Debonair Romantic

Grand Hotel (1932): Best Picture Oscar, Starring Garbo, the Barrymores (John  and Lionel), Joan Crawford | Emanuel Levy

Arsene Lupin, Grand Hotel

Character Work (both Comedic and Dramatic)

Topaze (1933) - IMDb  Counsellor at Law (1933) - Turner Classic Movies

Topaze, Bill of Divorcement, Councillor at Law, Dinner at Eight

Screwball comedy

Carole Lombard and John Barrymore are a perfect match in Twentieth Century  (1934) | Carole lombard, Lombard, John barrymore

20th Century

****

Carole legs a-flailin' .  Cute.

And Barrymore, "...the final irony," a plusieurs reprises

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12 hours ago, TomJH said:

I've mentioned this before but, having been once again knocked out by the power of John Barrymore's dramatic performance in Councillor at Law, I am, as always, struck by his remarkable range as an actor. Think about it.

Horror

REVIEW - 'Dr. Jekyll and Mr. Hyde' (1920) | The Movie Buff

Dr. Jekyll and Mr. Hyde

Swashbuckling Costume Adventure

Don Juan (1926) - IMDb

Don Juan

Swashbuckling Costume Adventure (laced with comedy)

Cube: The Beloved Rogue (1927)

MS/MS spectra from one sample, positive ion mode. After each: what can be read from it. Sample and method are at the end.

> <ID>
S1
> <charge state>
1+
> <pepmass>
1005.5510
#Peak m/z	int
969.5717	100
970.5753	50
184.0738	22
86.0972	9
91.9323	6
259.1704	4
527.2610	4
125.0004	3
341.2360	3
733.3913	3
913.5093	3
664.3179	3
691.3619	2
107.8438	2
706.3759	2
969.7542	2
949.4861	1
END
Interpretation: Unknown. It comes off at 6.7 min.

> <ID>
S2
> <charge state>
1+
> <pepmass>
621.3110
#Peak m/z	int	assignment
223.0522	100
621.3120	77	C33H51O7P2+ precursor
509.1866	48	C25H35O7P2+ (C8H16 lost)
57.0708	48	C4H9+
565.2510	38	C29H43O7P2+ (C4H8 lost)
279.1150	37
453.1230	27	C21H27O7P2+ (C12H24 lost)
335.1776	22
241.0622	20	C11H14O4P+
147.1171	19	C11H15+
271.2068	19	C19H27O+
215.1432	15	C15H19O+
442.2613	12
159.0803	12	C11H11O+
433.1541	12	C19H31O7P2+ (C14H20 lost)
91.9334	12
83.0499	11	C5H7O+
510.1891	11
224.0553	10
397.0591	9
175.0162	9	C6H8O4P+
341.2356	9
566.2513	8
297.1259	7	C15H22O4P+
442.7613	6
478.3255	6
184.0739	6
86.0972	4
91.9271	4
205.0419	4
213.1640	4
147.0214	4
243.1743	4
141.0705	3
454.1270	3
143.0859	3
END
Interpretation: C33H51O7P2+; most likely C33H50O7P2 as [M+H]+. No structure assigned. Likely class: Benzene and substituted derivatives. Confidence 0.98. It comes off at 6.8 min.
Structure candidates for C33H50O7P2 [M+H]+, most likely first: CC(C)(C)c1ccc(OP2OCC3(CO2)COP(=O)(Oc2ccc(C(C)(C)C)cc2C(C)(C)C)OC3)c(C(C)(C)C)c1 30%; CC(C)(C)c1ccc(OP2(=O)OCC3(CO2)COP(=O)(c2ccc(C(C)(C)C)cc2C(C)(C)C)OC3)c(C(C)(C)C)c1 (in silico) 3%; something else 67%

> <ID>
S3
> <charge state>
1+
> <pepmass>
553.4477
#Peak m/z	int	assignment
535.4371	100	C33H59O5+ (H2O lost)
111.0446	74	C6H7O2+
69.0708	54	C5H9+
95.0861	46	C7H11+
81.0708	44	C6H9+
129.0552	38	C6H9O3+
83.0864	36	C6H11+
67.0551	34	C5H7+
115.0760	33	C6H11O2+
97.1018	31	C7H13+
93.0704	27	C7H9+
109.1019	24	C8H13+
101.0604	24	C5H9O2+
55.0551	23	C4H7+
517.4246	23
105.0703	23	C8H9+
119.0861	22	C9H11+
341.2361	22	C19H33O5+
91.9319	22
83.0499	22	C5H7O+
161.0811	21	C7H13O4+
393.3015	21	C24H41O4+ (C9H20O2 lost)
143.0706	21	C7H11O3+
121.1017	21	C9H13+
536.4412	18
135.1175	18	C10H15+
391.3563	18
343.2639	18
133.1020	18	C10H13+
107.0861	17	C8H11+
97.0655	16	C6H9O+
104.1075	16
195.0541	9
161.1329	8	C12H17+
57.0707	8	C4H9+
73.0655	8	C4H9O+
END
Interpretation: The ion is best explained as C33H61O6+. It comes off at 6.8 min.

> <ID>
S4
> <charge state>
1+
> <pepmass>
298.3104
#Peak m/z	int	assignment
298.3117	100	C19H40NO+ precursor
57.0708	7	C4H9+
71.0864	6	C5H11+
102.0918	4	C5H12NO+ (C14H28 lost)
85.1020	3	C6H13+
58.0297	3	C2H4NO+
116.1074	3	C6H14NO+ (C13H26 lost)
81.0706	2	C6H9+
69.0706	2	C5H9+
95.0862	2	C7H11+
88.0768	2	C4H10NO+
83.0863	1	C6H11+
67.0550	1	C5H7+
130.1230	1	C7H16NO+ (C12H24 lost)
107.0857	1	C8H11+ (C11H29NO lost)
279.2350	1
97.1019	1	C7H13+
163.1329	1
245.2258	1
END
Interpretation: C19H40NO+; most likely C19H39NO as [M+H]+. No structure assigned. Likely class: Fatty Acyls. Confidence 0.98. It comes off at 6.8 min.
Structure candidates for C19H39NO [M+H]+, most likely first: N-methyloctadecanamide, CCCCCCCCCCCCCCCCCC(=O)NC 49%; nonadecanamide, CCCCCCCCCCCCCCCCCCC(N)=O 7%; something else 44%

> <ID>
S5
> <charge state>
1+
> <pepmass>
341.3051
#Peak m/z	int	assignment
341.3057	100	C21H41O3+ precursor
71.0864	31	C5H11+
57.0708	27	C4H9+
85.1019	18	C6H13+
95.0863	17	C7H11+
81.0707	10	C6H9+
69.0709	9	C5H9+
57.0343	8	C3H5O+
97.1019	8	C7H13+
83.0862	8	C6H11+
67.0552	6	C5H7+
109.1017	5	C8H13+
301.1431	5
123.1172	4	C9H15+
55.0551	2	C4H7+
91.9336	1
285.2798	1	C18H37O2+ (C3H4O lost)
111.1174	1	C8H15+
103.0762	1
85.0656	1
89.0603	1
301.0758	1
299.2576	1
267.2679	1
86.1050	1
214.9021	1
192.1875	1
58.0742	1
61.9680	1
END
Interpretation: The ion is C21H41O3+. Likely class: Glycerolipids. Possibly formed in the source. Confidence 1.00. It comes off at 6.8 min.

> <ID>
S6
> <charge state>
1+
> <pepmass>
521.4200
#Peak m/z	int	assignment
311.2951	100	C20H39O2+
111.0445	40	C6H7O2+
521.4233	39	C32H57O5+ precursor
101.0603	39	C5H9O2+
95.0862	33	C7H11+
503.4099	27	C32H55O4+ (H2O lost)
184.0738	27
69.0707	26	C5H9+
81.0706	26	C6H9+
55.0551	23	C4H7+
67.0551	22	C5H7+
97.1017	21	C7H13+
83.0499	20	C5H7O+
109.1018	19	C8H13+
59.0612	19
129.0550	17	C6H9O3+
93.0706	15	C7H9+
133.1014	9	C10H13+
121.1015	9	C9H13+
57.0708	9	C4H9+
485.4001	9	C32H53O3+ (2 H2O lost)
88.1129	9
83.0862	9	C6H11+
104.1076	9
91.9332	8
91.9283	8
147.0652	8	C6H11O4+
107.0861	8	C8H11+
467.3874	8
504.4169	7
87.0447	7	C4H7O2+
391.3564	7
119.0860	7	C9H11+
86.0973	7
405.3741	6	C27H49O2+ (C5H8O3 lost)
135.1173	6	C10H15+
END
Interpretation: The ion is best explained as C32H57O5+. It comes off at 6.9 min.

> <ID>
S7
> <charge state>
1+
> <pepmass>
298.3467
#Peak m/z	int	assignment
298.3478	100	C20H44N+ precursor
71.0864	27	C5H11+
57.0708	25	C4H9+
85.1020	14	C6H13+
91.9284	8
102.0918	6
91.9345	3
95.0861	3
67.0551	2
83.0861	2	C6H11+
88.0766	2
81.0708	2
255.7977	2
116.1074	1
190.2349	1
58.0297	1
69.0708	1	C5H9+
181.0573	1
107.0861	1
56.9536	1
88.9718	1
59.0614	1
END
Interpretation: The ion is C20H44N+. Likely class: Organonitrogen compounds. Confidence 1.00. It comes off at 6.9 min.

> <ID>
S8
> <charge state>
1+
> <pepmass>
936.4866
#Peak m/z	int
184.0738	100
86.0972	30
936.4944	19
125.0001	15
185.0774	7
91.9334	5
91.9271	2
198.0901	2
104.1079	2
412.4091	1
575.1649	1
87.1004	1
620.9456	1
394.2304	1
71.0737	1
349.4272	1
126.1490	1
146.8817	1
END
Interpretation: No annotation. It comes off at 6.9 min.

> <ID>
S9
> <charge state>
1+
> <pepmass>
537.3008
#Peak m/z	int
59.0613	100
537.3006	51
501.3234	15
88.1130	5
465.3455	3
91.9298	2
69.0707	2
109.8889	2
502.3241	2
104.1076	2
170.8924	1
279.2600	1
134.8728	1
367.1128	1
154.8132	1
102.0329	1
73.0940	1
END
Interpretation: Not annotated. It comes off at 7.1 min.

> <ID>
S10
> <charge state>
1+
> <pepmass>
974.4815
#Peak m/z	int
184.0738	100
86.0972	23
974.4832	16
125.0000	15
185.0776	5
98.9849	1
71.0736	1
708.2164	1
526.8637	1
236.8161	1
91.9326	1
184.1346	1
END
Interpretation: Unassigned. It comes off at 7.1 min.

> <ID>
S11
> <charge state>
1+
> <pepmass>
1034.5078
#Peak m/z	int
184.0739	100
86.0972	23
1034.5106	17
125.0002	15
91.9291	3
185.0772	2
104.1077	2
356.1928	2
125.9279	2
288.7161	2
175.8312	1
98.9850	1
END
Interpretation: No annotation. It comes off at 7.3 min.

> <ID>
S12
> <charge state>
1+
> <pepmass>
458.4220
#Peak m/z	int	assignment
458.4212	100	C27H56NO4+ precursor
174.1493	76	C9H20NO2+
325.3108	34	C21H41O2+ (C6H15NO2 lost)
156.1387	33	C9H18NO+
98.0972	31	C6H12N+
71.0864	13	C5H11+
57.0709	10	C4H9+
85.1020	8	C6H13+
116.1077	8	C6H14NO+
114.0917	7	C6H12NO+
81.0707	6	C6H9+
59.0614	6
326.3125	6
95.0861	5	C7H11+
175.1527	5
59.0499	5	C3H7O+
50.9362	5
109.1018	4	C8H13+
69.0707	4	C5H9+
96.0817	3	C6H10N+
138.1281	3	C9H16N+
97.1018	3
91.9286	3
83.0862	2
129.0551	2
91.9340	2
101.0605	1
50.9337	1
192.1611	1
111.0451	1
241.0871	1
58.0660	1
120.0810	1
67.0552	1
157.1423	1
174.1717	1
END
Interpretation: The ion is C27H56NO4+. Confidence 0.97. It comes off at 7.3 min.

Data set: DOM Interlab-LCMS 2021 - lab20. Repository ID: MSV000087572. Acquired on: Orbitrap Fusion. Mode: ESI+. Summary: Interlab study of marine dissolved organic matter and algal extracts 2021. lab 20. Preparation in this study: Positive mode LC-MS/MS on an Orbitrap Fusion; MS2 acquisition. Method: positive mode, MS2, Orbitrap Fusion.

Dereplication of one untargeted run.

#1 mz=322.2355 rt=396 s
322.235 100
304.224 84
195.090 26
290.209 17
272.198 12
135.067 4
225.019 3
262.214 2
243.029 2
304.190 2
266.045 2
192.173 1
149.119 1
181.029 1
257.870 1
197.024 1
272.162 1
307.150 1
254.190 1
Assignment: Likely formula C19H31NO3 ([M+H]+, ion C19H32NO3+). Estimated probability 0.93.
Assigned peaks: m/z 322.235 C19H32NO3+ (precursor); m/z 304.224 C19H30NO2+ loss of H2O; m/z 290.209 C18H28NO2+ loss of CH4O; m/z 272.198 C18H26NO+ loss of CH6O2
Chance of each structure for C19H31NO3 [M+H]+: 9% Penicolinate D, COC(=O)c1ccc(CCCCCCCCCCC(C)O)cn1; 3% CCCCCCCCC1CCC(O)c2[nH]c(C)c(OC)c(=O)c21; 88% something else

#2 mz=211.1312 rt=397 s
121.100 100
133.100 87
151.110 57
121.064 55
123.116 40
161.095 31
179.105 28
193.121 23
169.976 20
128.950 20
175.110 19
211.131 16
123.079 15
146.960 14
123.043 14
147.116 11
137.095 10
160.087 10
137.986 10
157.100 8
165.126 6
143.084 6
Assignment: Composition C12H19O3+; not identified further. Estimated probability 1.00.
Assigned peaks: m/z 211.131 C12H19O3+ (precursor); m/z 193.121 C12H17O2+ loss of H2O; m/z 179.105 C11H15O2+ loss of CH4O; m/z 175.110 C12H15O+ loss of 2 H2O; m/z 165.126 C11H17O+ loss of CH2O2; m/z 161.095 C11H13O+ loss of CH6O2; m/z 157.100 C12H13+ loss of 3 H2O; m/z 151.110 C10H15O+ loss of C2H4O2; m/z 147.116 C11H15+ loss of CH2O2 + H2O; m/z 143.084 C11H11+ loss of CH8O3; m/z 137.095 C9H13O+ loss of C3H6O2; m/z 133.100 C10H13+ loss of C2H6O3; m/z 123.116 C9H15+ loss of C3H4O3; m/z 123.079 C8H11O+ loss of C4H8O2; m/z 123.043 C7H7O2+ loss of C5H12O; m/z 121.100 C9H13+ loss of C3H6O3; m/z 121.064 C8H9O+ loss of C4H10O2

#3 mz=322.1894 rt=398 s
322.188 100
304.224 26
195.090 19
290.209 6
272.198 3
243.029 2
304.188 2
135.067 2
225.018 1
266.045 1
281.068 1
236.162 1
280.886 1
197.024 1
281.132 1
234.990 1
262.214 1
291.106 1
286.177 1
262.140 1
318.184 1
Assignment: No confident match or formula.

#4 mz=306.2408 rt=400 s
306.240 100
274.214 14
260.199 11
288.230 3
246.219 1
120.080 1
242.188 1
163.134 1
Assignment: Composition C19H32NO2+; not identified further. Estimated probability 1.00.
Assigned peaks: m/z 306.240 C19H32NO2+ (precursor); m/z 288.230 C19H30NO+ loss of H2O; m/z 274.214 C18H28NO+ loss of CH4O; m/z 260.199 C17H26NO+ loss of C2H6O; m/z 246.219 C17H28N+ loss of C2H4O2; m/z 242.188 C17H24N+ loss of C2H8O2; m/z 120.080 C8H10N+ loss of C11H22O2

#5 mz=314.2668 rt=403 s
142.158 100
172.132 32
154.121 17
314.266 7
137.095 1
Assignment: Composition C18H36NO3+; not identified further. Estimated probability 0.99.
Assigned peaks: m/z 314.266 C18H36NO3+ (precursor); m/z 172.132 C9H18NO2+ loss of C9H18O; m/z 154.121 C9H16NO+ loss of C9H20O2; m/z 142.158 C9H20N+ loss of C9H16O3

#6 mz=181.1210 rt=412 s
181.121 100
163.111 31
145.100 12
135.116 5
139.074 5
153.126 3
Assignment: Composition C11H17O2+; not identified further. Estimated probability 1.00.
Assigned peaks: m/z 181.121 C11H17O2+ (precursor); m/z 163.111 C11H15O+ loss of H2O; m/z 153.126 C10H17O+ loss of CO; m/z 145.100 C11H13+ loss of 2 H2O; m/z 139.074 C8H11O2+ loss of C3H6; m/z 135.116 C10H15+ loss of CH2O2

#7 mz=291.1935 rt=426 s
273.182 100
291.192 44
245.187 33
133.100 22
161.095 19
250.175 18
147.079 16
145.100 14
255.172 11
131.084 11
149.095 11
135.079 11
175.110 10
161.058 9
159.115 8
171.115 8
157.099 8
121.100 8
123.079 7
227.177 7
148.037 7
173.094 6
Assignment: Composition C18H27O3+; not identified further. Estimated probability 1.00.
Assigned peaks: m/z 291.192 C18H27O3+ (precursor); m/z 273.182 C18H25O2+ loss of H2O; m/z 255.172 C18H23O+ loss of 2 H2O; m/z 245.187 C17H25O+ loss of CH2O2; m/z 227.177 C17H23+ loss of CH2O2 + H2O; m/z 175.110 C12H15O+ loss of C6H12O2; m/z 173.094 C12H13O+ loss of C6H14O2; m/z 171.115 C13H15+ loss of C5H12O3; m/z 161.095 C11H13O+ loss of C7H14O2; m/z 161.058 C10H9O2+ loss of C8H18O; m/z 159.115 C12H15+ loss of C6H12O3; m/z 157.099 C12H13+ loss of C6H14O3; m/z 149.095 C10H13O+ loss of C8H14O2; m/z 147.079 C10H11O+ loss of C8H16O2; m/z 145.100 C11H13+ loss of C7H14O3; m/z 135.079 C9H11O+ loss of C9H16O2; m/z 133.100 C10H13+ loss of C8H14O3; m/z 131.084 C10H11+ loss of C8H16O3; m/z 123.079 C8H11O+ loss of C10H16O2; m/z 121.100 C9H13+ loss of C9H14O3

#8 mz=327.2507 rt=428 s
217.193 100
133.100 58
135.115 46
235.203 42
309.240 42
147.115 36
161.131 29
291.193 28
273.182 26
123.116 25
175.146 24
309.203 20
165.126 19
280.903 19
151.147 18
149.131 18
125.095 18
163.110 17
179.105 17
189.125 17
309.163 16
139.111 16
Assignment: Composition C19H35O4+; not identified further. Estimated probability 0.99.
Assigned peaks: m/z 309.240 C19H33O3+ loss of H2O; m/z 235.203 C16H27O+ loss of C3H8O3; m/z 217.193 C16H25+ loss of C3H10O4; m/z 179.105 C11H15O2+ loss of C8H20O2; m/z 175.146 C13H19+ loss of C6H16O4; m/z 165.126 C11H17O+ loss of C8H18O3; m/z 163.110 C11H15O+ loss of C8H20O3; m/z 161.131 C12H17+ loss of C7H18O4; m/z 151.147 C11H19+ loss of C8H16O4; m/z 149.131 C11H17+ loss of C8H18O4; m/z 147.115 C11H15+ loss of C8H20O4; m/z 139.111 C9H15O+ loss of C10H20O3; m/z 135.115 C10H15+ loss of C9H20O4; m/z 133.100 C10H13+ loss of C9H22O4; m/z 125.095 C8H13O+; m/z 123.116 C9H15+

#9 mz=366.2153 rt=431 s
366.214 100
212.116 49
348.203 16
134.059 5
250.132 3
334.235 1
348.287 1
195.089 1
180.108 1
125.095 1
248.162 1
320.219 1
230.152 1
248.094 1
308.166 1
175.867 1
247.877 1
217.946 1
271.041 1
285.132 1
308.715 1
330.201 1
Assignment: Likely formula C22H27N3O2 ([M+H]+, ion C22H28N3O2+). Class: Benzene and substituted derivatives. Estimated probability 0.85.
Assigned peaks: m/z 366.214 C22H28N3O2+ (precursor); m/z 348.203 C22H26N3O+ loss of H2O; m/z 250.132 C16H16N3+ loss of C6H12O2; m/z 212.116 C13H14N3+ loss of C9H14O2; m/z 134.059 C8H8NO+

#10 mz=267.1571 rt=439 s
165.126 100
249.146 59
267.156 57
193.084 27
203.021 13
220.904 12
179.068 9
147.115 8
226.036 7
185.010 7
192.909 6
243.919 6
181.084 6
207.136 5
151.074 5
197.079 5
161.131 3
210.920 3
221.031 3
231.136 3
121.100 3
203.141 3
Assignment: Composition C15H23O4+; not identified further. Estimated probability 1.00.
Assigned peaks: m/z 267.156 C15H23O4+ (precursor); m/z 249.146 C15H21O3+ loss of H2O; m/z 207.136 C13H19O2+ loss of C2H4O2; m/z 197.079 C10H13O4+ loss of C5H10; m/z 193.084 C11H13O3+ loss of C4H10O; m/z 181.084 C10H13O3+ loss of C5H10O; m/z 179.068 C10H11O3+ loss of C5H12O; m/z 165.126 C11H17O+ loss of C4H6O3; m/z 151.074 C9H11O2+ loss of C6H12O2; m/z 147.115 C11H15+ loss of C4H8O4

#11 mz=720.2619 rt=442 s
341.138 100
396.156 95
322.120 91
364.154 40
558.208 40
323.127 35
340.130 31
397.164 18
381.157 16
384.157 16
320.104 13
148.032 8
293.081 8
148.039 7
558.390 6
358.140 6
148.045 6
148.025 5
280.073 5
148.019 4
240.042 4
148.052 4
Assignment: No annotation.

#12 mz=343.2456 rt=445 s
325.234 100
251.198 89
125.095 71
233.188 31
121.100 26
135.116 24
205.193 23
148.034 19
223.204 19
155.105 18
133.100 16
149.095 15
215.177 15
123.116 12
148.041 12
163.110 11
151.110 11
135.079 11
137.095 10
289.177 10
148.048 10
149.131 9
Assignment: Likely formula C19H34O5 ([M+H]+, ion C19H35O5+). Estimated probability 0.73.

Beloved Rogue

Grand Guignol

svengali | Explore Tumblr Posts and Blogs | Tumgir

Svengali, Mad Genius

Debonair Romantic

Grand Hotel (1932): Best Picture Oscar, Starring Garbo, the Barrymores (John  and Lionel), Joan Crawford | Emanuel Levy

Arsene Lupin, Grand Hotel

Character Work (both Comedic and Dramatic)

Topaze (1933) - IMDb  Counsellor at Law (1933) - Turner Classic Movies

Topaze, Bill of Divorcement, Councillor at Law, Dinner at Eight

Screwball comedy

Carole Lombard and John Barrymore are a perfect match in Twentieth Century  (1934) | Carole lombard, Lombard, John barrymore

20th Century

Shakespeare

File:Romeo and Juliet scene 3.jpg - Wikimedia Commons

Romeo and Juliet

 

Can anyone think of another actor who could match Barrymore when it came to the variety of different roles he could play?

I couldn't think of a match for Barrymore with the variety of roles he could play!  I loved him in so many films but especially in "Dinner at Eight" where he gave an inspired performance as a has-been picture star.  Barrymore shows comedy and human frailty.

A “completely modern” comedy of façades and human frailty, Dinner at Eight  still surprises | Library of America

 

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2 hours ago, Toto said: